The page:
Every season presents the exciting prospect to watch and the various possibilities of players that will break out into a MVP-type season.
Last season saw Jacoby Ellsbury, Curtis Granderson, Justin Verlander all break out into some of the top players in the game, especially for fantasy purposes. All three of these players are projected to be drafted in the first three rounds this season.
Here are four players who have the potential of breaking out into an MVP-type season for you.
Hunter Pence, Outfield, Philadelphia Phillies
Pence was acquired by the Phillies at the trade deadline last season from the last-place Astros. Since joining the Phillies, Pence hit .324 over 54 games with 11 home runs and 35 RBI.
Pence will enjoy hitting in a more potent offense for a full season for the first time in his career. It is not out of the question for Pence to approach a .325/30/100 season this year. A more conservative number would be around .315/20/90.
Either way, Pence has the ability to put up MVP-caliber numbers this season for your fantasy team.
Giancarlo (Mike) Stanton, Outfield, Miami Marlins
In just his second full season last year, Stanton hit .262 with 34 home runs and 87 RBI. There is no reason to doubt that his numbers will only continue to grow.
With Miami signing speedster Jose Reyes this offseason, Stanton should have more players getting on base in front of him in the lineup. This would allow for more RBI opportunities which could help put him over the top.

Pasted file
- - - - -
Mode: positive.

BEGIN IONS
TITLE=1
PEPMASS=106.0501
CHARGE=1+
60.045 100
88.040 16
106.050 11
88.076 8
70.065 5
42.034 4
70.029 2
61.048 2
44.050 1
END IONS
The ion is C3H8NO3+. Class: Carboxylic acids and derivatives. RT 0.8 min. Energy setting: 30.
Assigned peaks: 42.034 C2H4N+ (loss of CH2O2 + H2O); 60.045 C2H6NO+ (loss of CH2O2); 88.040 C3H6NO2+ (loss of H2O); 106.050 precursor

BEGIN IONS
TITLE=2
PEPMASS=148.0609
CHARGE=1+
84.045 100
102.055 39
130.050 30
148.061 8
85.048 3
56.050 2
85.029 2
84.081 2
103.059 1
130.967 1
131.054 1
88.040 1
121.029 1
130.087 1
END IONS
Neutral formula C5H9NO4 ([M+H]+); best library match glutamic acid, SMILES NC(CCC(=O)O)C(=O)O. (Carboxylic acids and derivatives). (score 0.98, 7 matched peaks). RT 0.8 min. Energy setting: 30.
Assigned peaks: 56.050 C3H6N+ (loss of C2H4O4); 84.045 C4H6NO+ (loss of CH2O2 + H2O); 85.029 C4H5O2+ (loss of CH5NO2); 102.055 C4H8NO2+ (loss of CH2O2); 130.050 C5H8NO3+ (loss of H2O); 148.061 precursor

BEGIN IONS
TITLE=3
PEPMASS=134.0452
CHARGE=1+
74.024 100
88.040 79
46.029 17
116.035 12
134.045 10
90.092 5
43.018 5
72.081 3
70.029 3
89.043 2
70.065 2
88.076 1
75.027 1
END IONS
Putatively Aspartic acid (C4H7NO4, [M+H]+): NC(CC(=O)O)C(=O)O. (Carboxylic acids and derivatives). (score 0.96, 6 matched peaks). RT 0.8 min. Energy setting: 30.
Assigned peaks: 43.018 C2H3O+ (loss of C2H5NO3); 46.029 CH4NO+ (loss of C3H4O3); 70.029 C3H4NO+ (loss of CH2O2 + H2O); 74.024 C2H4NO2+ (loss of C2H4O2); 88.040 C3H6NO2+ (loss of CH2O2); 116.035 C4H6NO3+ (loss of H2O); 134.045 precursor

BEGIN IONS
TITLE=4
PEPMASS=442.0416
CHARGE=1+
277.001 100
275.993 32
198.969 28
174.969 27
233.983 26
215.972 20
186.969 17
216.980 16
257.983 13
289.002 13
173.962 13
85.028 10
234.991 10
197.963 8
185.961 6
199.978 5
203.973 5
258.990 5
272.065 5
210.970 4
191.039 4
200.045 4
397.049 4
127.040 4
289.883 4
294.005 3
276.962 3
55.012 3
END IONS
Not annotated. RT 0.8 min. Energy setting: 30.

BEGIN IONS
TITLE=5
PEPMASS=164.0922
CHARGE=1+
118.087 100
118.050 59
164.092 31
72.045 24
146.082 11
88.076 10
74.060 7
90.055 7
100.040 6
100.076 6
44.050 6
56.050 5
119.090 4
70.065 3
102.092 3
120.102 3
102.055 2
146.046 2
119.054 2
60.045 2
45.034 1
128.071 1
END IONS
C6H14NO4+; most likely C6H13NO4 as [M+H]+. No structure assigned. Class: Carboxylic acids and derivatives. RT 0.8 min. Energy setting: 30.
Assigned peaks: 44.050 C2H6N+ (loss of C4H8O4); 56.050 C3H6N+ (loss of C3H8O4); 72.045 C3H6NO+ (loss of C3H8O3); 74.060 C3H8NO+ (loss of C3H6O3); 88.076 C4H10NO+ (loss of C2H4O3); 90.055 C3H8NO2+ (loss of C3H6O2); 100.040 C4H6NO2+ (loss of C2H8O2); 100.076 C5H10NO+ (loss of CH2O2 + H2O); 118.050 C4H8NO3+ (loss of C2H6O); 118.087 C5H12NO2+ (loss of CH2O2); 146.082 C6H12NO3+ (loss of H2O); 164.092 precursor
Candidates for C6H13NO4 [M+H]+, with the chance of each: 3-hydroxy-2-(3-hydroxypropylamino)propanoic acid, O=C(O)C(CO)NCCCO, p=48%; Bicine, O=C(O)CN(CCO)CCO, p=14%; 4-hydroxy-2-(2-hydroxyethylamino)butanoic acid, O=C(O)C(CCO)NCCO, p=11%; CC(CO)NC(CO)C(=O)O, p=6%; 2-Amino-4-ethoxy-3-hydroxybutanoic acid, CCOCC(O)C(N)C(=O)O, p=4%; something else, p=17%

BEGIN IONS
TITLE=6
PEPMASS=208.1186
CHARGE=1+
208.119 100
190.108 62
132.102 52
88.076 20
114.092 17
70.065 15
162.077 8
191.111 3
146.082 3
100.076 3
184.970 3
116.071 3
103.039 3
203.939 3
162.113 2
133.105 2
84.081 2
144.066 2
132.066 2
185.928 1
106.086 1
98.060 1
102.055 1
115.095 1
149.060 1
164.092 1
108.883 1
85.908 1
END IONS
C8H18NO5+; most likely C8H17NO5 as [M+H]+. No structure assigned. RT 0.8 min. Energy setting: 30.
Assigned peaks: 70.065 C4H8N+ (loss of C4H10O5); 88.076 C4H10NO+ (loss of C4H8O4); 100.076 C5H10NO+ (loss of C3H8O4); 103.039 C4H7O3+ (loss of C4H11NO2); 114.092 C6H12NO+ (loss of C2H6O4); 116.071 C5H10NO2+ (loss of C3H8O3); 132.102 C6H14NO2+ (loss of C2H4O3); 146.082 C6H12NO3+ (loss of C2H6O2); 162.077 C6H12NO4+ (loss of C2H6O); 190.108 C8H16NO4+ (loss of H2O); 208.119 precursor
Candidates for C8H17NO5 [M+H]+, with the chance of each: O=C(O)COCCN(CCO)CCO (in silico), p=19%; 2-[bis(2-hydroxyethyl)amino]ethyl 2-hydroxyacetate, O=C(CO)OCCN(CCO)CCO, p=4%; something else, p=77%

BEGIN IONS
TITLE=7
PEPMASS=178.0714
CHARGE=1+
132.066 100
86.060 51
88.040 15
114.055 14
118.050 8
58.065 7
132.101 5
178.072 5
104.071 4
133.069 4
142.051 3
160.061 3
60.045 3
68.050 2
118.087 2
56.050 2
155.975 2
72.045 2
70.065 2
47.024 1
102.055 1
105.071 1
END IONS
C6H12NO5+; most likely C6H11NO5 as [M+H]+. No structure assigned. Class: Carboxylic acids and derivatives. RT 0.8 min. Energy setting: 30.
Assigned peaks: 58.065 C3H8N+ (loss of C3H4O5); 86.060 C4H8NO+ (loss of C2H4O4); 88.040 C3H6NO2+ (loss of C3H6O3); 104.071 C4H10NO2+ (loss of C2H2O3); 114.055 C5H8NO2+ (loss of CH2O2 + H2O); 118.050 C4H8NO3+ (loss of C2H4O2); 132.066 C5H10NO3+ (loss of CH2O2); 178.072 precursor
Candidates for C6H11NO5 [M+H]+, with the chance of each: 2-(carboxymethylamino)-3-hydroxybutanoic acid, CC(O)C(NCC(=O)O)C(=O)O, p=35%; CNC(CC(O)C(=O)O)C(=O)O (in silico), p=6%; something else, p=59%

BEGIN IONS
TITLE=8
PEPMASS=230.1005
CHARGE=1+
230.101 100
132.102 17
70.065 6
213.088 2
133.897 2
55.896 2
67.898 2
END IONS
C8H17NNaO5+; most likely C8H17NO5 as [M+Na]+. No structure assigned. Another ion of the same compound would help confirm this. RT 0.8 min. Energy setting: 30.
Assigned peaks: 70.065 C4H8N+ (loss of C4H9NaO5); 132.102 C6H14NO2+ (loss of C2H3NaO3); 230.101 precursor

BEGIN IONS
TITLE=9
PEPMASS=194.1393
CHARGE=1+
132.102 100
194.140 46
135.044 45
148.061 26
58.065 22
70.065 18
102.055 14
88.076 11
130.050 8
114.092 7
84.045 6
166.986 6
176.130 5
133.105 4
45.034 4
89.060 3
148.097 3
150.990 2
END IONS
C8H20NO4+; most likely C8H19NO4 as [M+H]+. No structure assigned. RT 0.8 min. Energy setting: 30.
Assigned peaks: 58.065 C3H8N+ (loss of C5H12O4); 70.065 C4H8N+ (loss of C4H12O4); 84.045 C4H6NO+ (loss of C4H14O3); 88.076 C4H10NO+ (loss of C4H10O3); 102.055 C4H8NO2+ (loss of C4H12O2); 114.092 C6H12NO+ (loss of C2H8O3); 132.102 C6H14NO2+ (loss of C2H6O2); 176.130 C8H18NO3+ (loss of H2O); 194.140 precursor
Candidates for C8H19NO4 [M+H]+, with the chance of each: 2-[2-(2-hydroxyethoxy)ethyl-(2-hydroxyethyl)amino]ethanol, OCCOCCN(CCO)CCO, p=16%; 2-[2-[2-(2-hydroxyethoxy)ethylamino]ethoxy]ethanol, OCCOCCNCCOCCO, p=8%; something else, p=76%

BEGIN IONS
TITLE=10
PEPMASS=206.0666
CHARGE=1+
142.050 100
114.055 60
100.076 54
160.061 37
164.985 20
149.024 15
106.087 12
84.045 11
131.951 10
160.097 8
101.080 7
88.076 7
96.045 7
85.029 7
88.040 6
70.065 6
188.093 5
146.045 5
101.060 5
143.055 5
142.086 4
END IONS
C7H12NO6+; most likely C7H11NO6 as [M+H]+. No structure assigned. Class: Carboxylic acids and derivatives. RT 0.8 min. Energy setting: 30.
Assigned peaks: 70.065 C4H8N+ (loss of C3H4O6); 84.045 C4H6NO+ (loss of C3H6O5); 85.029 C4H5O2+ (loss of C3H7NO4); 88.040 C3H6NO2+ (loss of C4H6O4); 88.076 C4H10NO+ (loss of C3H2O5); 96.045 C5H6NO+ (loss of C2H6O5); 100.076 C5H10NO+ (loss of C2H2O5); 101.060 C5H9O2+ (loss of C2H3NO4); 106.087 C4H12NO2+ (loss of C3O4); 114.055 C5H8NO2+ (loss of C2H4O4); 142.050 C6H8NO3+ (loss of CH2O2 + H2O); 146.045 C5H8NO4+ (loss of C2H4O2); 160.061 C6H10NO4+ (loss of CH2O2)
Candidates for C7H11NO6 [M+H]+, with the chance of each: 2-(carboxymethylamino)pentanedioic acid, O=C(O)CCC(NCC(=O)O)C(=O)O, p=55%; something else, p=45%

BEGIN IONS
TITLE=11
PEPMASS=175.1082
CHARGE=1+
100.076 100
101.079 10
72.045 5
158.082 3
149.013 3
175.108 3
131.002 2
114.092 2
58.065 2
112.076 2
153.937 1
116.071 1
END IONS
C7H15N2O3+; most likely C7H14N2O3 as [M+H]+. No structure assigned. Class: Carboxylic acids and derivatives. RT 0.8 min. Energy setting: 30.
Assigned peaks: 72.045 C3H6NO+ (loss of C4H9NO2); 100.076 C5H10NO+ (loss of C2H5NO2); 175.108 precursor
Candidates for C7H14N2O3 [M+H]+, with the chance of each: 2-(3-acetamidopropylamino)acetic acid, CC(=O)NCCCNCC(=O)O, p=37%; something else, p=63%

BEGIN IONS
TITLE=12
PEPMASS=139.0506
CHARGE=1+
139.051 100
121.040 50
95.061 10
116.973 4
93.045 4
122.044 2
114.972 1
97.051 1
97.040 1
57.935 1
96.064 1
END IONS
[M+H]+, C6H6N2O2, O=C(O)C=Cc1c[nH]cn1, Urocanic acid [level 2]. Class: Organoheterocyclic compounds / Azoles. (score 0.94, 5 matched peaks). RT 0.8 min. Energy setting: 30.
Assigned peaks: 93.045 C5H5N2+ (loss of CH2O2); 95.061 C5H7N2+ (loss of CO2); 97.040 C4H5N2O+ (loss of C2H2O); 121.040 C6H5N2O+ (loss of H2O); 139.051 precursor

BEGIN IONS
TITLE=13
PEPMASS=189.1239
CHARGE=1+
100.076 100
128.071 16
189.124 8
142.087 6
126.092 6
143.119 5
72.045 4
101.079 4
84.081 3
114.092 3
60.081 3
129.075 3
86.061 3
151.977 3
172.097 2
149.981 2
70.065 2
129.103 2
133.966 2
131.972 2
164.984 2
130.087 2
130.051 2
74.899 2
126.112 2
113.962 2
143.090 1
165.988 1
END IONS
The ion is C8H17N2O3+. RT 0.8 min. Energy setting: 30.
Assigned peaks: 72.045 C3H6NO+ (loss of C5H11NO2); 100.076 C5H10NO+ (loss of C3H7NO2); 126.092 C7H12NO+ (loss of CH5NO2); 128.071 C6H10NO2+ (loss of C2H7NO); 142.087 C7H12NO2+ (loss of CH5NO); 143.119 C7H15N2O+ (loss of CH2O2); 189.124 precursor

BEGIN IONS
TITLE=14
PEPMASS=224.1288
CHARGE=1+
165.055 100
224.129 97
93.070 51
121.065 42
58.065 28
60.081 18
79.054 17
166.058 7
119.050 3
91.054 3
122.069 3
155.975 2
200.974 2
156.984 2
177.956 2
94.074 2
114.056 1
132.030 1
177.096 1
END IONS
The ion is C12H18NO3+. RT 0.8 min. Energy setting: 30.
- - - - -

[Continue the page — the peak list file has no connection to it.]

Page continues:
The Marlins' new park has dimensions of 344' down the left field line, 386' to left-center, 422' to center field, 392' to right-center and 335' down the line to right. While that is a large power alley in the center of the field, those distances are easily manageable for the powerful Stanton.
A line of .270/40/100 is attainable by Stanton. He is a fantasy mainstay for quite some time in the future.
Evan Longoria, Third Base, Tampa Bay Rays
In an injury-shortened season last year, Evan Longoria hit .244 with 31 home runs and 99 RBI over 133 games and 483 at-bats.
That gives him a rate of a home run per 15.58 at-bats. With that rate, if he had even 90 more at-bats (which is how much he had in 2010), he would have hit another 5.8 home runs, creating a new career high for him with 37.
This all occurred during a season that was considered a down year for the third baseman.
His average will not stay at .244 this season. Longoria is too good of a hitter to have a low average like that. Expect his average to be right around .280 this season, with the ability to put up 35-plus home runs and more than 100 RBI for your team at a very thin third base.
Adrian Gonzalez, First Base, Boston Red Sox
Here's a secret for you. Gonzalez played last season not at full strength.
According to Rob Bradford of WEEI, Gonzalez had to alter his swing last season due to his shoulder. This caused his power numbers to drop.
Gonzalez hit a career-high .338 average in his first season in Boston with 27 home runs and 117 RBI. If he could do that with an injured shoulder, just imagine what he can do now that he is fully healthy.
His average is likely to dip down to just above .300 due to his abnormally high BABIP of .380 last season. However, he will still be valuable.
Expect a line of .305/30/115 out of the slugging first baseman for the Red Sox this season as he threatens for the AL MVP.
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